Brazil study finds a disabling hearing loss prevalence of 7% in Itajai

Study

Published by the Brazilian Journal of Otorhinolaryngology march/April 2012, a population-based survey whose field research was carried out from July 2008 to 2011 in the city of Itajai (state of Santa Catarina - southern part of brazil), found a disabling hearing loss prevalence of 7%. The work is the third population-based study about deafness published in Brazil. The first two researches, realized in canoas (Beria et al., 2007) and Monte Negro (Bevilacqua et al., 2006), showed respectively prevalence of disabling hearing loss of 6.8% e 4.8%. The piece of work was based on a World Health Organization protocol with several procedures to assess hearing in households: questionnaire, measurement of noise, otoscopy, pure tone audiometry at 1000, 2000, and 4000 Hz, tympanometry, and acoustic reflexes. A total of 774 households were visited. Eventually, the samples gathered on 137 households and 379 persons. The results showed respectively 18.9%, 5.1% and 1.9% of mild, moderate and severe hearing loss. Among the 26 individuals suffering from disabling hearing impairment, 21 were elderly subjects, showing presbyacusis as the main cause. Considering the works of beria and bevilacqua, the study of itajai was the first to track etiologic factors. The overall sample mainly showed presbyacusis (40.74%) and idiopatic (17.04%) cases. the next most frequent etiologies were: ear wax (6.66%), chronic otitis media (5.92%), otosclerosis (3.70%) and noise-induced hearing loss (2.22%). Among the population with disabling hearing loss, most frequent etiologies were: presbyacusis (80.76%), chronic otitis media (7.69%), idiopathic conditions (7.69%) and noise-induced hearing loss (3.84%). As a result, the study showed that 11.53% were potentially avoidable. "In a way, observing a high-percentage of treatable causes was good, because we managed to 'solve' many of these cases; on the other hand, it is a worrying data because with no care in due time, these losses are potentially disabling and irreversible", underscored ENT doctor Lys Gondim, the study instigator.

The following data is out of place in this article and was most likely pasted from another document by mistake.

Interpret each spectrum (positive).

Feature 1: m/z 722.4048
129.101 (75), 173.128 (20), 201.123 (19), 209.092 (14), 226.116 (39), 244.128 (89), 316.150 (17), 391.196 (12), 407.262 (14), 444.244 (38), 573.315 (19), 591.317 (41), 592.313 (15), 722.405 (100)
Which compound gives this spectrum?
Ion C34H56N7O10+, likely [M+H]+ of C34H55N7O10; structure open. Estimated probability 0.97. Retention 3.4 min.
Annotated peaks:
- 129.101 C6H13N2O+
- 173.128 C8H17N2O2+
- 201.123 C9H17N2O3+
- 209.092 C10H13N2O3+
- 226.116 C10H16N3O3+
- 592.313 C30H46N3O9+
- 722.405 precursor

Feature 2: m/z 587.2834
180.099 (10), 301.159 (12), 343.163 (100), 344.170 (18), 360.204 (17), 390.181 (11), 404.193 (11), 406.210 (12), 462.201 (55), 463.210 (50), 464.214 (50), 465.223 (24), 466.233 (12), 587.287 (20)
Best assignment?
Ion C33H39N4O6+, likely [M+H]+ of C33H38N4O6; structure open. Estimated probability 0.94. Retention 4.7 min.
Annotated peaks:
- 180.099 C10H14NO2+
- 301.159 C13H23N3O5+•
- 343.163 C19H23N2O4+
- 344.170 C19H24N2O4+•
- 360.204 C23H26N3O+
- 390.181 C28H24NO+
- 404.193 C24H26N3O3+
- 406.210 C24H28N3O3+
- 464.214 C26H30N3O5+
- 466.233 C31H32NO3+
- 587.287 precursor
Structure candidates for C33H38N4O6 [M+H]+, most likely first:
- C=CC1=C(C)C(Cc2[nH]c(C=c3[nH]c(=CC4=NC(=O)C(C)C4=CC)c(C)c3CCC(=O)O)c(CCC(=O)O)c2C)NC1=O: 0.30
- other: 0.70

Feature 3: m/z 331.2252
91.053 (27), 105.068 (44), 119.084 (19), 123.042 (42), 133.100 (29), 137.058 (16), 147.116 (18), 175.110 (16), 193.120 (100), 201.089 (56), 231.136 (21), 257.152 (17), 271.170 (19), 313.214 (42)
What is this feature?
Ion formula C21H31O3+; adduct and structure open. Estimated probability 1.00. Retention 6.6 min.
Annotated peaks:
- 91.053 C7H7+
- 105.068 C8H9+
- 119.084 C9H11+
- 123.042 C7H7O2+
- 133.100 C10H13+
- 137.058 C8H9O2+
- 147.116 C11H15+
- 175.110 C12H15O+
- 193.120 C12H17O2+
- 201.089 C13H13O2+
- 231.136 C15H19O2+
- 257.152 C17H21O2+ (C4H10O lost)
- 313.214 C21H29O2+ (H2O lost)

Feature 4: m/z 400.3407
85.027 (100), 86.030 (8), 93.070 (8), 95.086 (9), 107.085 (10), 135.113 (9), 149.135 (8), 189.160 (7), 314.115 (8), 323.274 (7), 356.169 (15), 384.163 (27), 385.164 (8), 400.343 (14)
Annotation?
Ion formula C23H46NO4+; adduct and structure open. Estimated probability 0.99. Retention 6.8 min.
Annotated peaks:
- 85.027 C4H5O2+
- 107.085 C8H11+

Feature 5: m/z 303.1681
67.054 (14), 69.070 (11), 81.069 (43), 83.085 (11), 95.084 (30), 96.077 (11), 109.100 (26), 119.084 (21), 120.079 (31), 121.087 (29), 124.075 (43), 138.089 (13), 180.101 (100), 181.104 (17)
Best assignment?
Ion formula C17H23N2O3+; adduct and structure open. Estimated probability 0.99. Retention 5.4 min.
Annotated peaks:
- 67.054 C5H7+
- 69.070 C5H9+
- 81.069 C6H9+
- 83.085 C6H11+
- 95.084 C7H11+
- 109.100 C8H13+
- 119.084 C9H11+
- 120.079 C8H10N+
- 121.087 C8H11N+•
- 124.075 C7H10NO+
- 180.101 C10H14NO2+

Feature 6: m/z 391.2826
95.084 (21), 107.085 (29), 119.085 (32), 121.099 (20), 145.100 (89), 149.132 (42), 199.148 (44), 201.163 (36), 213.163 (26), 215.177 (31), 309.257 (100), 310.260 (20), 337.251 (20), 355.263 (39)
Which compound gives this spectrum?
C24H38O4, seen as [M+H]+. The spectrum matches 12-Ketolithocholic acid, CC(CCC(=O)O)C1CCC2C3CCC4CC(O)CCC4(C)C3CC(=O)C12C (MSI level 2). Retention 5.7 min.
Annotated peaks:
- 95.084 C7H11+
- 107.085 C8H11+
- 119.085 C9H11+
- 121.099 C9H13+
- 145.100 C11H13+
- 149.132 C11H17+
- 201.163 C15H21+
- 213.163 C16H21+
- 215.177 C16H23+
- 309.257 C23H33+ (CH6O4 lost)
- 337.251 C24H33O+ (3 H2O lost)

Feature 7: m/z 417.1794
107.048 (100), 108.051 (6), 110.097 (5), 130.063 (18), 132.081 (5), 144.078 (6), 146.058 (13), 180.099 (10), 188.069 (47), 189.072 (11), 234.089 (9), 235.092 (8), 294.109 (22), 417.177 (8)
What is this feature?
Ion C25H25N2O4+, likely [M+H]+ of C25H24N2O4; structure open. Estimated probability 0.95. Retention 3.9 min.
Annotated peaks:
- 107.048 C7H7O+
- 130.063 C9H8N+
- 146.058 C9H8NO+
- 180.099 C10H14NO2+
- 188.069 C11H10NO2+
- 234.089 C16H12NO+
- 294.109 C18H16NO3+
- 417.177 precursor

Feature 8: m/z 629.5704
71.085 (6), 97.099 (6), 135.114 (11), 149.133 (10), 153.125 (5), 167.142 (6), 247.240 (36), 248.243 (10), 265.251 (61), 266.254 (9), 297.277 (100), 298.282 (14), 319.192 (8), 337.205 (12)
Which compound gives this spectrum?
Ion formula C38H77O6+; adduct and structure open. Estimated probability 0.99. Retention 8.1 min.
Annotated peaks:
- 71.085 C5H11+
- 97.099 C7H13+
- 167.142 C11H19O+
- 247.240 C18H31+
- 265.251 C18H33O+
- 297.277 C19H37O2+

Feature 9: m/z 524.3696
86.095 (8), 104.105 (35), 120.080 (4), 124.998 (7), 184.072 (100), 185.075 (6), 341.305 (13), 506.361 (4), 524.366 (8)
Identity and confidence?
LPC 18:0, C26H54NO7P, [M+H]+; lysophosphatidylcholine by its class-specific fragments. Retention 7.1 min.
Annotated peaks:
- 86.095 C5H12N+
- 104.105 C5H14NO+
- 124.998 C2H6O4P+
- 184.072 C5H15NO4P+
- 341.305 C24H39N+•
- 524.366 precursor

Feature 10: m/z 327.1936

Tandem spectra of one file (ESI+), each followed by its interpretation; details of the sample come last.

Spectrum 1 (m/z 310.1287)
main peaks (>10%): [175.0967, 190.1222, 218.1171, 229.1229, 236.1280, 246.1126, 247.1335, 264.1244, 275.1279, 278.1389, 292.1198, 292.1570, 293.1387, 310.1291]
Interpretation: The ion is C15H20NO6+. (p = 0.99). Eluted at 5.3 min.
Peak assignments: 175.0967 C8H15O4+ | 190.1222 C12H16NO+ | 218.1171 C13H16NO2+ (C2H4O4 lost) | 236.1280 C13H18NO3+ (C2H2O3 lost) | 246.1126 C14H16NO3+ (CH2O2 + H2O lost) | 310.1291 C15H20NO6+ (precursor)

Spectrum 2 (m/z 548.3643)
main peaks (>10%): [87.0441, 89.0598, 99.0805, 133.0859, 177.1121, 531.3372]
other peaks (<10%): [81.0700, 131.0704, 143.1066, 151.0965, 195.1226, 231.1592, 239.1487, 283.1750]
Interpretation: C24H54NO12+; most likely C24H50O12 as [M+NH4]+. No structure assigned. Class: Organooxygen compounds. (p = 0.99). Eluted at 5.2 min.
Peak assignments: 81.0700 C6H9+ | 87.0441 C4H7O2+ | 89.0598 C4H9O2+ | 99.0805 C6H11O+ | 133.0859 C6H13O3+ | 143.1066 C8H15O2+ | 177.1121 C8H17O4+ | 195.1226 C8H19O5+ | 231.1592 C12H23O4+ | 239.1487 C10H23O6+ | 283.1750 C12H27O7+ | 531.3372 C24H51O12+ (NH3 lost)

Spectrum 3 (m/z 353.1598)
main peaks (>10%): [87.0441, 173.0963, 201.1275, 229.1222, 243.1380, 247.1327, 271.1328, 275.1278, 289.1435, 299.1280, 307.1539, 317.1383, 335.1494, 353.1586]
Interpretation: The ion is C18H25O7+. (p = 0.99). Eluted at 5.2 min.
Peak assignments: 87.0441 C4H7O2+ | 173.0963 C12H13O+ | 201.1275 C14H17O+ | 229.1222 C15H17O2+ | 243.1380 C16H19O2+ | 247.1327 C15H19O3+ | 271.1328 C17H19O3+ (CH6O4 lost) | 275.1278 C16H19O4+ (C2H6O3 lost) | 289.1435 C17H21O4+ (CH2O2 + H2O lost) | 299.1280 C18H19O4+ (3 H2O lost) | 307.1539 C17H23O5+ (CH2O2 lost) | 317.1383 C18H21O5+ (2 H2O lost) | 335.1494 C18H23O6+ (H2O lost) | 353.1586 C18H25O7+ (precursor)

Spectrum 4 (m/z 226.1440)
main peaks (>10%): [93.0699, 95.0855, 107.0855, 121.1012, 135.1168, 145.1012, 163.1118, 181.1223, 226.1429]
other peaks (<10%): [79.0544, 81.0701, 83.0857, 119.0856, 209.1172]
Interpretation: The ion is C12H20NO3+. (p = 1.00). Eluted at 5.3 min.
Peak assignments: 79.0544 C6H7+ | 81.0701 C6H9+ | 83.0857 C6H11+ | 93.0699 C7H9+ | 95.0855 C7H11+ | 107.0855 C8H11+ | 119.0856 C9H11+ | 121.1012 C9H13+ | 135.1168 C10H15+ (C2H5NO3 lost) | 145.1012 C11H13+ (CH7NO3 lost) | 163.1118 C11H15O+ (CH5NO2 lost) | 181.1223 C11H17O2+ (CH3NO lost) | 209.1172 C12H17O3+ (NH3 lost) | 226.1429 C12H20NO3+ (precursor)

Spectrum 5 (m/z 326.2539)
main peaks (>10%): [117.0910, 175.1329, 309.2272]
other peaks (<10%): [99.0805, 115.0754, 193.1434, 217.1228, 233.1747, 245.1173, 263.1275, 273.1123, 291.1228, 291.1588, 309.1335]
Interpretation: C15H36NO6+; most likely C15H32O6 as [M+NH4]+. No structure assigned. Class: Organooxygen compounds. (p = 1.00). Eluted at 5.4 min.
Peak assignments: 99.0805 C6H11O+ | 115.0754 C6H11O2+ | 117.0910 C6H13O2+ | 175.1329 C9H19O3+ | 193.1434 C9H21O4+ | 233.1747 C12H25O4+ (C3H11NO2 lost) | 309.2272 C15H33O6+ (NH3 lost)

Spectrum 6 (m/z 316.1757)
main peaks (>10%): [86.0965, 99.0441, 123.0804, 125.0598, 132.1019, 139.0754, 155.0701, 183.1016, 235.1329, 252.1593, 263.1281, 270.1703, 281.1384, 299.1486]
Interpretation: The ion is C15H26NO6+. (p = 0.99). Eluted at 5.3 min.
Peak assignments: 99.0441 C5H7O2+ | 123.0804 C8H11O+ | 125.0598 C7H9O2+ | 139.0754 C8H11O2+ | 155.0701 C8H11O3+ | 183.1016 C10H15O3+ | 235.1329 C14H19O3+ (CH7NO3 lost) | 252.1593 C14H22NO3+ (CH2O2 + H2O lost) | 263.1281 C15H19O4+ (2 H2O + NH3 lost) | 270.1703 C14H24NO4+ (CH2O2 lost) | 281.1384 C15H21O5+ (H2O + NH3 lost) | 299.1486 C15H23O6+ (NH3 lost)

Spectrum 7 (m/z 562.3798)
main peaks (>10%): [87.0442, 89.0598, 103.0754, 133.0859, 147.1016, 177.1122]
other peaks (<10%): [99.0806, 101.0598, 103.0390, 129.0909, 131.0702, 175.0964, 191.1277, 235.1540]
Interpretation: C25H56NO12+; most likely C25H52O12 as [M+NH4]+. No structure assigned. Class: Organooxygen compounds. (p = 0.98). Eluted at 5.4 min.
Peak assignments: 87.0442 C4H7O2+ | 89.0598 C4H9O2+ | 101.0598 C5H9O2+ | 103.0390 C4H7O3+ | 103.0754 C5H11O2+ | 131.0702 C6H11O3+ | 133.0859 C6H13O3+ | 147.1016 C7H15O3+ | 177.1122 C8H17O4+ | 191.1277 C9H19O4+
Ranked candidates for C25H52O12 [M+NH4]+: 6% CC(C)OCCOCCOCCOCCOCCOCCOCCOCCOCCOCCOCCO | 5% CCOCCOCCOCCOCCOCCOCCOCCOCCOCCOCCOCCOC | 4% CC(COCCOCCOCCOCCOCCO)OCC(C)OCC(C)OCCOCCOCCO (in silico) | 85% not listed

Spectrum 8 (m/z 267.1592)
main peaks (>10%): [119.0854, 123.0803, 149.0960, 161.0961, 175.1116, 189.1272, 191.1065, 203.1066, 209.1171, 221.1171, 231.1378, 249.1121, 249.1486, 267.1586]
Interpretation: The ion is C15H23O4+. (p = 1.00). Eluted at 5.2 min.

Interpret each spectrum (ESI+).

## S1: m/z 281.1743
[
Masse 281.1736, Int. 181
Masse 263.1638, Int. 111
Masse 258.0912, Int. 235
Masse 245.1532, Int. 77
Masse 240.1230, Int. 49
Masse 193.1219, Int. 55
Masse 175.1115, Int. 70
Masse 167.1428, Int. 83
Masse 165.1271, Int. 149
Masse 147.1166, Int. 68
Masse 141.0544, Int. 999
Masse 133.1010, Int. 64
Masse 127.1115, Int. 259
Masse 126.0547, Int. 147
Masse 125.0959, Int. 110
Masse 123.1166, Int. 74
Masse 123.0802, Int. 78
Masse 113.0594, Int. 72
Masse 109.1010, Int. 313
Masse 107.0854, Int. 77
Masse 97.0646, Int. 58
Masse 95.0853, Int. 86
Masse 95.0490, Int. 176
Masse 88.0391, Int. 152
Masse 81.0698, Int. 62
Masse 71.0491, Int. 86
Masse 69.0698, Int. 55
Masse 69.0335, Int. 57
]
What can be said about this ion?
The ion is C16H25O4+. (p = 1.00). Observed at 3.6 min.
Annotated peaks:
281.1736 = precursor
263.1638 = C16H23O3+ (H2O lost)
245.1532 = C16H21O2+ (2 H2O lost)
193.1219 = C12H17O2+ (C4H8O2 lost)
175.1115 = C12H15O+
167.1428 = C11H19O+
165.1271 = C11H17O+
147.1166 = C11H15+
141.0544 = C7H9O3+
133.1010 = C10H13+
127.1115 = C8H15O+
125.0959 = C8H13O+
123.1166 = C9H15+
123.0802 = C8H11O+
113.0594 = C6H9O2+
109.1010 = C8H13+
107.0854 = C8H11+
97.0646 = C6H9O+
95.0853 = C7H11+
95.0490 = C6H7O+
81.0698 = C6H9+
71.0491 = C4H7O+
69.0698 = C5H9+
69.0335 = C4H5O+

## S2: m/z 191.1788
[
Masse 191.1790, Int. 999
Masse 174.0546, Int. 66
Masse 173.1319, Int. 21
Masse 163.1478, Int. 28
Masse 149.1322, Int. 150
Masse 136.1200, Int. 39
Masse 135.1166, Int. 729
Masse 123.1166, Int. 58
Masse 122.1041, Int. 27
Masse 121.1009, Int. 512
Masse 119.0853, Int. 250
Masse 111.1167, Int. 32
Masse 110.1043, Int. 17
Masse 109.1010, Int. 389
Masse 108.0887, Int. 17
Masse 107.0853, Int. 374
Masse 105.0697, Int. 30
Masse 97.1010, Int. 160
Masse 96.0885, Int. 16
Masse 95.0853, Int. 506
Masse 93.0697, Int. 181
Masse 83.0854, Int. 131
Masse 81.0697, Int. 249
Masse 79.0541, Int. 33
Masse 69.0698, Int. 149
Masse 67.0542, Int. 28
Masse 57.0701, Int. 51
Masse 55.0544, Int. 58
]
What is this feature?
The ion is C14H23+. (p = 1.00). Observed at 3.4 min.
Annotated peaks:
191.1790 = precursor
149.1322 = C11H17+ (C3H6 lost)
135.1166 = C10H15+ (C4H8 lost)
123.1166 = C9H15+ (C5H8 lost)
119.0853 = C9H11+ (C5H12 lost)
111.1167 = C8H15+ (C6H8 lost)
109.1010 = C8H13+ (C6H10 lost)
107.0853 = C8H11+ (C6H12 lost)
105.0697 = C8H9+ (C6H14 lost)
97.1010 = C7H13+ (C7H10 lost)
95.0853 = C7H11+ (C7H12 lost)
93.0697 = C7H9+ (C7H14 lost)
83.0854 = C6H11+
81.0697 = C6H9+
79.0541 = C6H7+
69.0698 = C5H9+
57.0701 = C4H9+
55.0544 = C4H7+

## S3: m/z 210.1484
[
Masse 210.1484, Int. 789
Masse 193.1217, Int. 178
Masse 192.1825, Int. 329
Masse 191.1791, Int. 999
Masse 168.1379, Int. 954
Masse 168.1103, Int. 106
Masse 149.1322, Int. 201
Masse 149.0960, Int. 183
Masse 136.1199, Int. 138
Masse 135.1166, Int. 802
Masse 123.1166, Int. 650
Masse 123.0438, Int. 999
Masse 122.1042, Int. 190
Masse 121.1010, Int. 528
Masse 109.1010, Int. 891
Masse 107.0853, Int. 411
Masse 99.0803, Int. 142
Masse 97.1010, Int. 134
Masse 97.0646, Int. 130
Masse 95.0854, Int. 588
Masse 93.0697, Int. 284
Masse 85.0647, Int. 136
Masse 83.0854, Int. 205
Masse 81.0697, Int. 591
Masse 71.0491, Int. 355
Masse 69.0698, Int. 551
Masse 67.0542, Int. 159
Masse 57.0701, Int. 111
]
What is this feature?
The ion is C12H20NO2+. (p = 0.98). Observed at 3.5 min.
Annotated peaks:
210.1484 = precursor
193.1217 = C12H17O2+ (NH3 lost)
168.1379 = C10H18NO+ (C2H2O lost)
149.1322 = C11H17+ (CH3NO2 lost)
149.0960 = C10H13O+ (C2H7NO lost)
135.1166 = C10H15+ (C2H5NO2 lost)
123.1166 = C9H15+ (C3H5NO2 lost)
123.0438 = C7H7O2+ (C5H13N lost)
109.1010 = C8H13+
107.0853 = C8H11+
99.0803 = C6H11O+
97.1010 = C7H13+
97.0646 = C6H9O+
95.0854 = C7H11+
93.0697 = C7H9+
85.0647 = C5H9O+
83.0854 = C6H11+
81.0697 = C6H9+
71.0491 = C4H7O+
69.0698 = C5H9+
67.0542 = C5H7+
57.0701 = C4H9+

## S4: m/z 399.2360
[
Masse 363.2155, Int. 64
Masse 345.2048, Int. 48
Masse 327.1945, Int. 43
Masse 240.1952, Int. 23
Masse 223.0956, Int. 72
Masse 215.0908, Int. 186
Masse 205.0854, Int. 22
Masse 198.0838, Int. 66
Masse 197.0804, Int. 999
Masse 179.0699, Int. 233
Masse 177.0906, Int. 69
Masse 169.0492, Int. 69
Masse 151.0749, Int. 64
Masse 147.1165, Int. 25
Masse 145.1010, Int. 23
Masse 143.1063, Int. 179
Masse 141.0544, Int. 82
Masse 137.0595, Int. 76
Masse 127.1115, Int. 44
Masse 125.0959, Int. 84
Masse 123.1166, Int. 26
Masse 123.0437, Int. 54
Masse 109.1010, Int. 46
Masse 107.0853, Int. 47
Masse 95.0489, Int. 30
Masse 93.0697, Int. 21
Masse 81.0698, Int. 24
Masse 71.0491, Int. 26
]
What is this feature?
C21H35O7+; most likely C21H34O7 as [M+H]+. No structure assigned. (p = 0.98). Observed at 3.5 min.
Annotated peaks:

Stéphane Davoine

Gondim LMA et al. Study of the prevalence of impaired hearing and its determinants in the city of Itajaí, Santa Catarina State, Brazil. Brazilian Journal of Otorhinolaryngology; 78(2):27-34.